Twitter Wants Second Child-Porn Case Tossed

News: Video Reports
by Kristine Christlieb  •  ChurchMilitant.com  •  May 13, 2021   

Using Section 230 as cover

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TRANSCRIPT

Twitter is trying to beat back a second child-pornography case. The first John Doe lawsuit was filed in January and joined by a second John Doe in April.

Twitter filed a motion to dismiss the case on Friday, claiming immunity, hiding behind Section 230 of the Communications Decency Act.

But the lawsuit hits back: 

After John Doe escaped from the manipulation, child sexual abuse material depicting John Doe was disseminated on Twitter. When Twitter was first alerted to this fact and John Doe's age, Twitter refused to remove the illegal material and, instead, continued to promote and profit from the sexual abuse of this child.

A petition to reform Twitter's child-porn policy reports the boy's abuse received 167,000 views and was retweeted 2,237 times.

YouTube commentator David Wood sums up the concern: "Twitter is knowingly hosting and profiting from child pornography. And the only time it bothers them at all is when federal agents or journalists or the courts get involved."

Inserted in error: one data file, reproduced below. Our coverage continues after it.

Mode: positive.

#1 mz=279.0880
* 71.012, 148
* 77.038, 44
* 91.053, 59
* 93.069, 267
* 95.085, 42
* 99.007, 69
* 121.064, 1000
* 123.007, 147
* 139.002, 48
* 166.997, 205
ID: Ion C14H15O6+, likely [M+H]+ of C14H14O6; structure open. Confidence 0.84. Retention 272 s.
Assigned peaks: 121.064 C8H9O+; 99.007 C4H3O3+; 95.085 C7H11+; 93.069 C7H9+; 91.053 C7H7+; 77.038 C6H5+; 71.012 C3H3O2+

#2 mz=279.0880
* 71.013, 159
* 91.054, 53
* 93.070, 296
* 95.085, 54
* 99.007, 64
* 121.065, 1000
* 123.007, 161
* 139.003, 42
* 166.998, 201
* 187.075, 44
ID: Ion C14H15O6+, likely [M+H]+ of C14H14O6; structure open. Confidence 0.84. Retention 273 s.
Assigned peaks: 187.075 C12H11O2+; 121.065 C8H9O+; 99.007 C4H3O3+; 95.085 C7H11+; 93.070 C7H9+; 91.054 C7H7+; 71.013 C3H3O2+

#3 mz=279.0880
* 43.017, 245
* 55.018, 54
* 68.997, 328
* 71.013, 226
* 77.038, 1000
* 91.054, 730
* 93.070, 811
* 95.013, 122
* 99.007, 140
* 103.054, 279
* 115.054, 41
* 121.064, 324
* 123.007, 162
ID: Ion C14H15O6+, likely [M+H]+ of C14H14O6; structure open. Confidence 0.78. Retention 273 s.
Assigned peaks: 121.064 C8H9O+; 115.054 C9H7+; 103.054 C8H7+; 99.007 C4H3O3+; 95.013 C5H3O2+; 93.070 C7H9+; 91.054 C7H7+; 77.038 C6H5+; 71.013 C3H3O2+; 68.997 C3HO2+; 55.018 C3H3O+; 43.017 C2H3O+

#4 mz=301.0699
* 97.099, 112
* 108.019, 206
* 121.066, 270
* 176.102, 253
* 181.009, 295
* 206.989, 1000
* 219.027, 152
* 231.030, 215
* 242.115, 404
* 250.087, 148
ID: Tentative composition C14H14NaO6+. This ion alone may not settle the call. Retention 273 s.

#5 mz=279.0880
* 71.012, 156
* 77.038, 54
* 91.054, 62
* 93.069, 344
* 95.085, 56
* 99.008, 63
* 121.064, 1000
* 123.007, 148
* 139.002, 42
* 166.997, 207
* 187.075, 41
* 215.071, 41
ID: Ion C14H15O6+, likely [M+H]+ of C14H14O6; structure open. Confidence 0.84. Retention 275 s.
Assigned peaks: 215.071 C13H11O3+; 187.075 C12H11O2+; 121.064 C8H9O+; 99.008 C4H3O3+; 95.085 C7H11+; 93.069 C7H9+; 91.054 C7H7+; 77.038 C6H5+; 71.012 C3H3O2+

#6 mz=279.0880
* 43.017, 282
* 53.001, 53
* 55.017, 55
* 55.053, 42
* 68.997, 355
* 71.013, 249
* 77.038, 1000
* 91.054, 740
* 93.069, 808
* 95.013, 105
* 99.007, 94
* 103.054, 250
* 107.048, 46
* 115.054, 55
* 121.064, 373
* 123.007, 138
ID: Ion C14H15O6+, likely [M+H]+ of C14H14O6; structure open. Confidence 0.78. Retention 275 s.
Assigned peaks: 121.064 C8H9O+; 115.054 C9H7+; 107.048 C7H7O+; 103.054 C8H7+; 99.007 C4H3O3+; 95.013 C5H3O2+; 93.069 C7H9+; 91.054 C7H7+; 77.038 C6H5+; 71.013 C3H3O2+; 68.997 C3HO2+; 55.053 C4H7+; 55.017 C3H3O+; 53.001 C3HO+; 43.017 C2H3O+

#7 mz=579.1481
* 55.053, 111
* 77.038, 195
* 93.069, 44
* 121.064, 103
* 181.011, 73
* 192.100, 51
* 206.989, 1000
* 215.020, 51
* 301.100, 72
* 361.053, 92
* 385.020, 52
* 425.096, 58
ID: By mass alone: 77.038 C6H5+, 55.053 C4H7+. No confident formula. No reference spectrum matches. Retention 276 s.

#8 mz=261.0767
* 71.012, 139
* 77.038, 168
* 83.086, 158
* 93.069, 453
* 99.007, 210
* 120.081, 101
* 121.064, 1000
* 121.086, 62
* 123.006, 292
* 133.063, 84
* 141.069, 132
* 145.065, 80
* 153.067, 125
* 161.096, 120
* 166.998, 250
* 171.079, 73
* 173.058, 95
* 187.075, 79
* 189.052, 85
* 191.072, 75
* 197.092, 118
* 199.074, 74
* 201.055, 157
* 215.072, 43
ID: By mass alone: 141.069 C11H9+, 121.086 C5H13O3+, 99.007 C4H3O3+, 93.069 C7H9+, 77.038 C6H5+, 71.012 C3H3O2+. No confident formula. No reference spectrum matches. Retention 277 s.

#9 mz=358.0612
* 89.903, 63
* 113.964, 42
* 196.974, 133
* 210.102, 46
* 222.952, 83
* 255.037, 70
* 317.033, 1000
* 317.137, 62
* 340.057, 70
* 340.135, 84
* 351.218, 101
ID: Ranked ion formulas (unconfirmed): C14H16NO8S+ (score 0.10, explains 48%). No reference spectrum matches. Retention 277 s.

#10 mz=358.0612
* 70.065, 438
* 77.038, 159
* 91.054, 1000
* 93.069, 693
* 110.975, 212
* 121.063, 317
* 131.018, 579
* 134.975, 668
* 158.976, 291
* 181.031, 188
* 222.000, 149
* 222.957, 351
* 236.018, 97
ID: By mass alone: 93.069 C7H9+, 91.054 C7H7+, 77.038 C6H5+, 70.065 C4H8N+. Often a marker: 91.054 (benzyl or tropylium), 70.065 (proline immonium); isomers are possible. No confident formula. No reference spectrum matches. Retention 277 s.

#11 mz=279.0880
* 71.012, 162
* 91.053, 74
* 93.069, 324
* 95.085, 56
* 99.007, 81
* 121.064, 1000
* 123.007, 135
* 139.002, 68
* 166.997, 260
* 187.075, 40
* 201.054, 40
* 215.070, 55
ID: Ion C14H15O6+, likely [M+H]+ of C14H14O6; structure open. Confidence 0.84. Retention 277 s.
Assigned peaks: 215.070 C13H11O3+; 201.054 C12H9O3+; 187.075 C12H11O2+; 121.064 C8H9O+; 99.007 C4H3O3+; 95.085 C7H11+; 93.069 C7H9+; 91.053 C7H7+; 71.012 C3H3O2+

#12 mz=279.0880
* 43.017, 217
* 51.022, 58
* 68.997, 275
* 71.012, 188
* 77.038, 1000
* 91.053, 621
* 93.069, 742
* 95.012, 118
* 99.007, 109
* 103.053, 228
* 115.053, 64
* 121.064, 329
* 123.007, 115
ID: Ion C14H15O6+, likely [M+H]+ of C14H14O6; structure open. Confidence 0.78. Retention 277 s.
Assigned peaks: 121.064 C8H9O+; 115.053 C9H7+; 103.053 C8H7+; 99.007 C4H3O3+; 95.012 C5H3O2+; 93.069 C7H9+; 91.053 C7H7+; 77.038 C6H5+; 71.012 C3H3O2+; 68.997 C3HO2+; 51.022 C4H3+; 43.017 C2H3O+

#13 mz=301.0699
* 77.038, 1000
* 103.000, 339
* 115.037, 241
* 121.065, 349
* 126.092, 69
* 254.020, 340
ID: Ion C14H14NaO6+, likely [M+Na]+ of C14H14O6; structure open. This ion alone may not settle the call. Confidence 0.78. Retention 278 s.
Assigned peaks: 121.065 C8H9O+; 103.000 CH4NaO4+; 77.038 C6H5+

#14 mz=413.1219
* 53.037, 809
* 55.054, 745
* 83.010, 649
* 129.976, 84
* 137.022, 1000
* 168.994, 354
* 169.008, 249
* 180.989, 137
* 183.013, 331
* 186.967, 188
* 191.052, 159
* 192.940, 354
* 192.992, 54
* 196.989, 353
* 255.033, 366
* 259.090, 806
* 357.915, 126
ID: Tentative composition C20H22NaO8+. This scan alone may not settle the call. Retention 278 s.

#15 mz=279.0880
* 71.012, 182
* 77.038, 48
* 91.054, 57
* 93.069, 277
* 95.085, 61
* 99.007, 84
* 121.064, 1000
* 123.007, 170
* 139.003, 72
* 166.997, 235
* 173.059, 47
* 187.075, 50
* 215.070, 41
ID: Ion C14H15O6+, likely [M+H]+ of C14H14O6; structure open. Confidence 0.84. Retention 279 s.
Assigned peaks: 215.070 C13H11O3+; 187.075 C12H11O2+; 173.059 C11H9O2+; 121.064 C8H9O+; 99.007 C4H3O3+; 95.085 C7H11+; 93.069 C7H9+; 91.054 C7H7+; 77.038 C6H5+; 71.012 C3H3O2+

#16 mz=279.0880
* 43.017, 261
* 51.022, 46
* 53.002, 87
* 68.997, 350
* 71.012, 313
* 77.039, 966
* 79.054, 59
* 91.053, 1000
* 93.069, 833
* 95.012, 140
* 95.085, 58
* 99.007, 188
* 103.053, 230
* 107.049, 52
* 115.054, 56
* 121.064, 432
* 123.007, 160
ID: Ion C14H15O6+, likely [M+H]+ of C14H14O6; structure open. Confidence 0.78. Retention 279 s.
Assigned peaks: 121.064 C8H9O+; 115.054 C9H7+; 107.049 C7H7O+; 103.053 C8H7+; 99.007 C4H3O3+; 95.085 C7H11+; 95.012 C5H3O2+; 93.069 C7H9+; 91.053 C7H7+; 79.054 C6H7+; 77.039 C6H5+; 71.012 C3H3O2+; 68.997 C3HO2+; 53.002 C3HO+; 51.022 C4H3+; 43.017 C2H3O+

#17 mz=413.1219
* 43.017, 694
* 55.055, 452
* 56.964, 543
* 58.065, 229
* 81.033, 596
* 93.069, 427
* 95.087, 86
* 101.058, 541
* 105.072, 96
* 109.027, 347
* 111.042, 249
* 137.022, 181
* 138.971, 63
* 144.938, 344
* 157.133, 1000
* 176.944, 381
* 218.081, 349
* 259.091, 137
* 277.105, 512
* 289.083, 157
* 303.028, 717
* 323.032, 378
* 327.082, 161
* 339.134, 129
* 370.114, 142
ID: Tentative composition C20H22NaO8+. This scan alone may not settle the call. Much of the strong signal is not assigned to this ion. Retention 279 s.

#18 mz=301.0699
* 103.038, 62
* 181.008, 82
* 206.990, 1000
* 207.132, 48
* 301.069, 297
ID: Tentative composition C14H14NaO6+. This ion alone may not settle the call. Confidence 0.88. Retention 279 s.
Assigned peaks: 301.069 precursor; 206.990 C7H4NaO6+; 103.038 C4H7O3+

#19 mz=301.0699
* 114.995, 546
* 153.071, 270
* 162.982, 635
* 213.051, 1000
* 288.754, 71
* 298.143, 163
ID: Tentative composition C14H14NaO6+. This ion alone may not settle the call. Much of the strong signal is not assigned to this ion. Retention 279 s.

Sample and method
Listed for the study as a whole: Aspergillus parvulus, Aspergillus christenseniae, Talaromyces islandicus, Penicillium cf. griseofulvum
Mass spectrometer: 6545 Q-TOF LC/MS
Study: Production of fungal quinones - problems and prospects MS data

Twitter has a long history of hosting child porn. Nearly 10 years ago, The Guardian, Great Britain's best-known liberal newspaper, was calling out the social media platform "for failing to police child pornography efficiently."

Section 230 shields social-media platforms from lawsuits when their users post illegal content, and because they're private companies, allows them to censor content. But Twitter abuses this power by censoring unequally, banning President Trump while allowing child porn.  

The company removed the illegal content only when it was contacted by law enforcement. Twitter co-founder Jack Dorsey opposes any reform of Section 230.

Jack Dorsey: "Section 230 is the most important law protecting internet speech. Removing Section 230 will remove speech from the internet."

In late April, Tennessee's junior senator Bill Hagerty introduced the 21st-Century Free Speech Act. The measure would, among other provisions, abolish Section 230.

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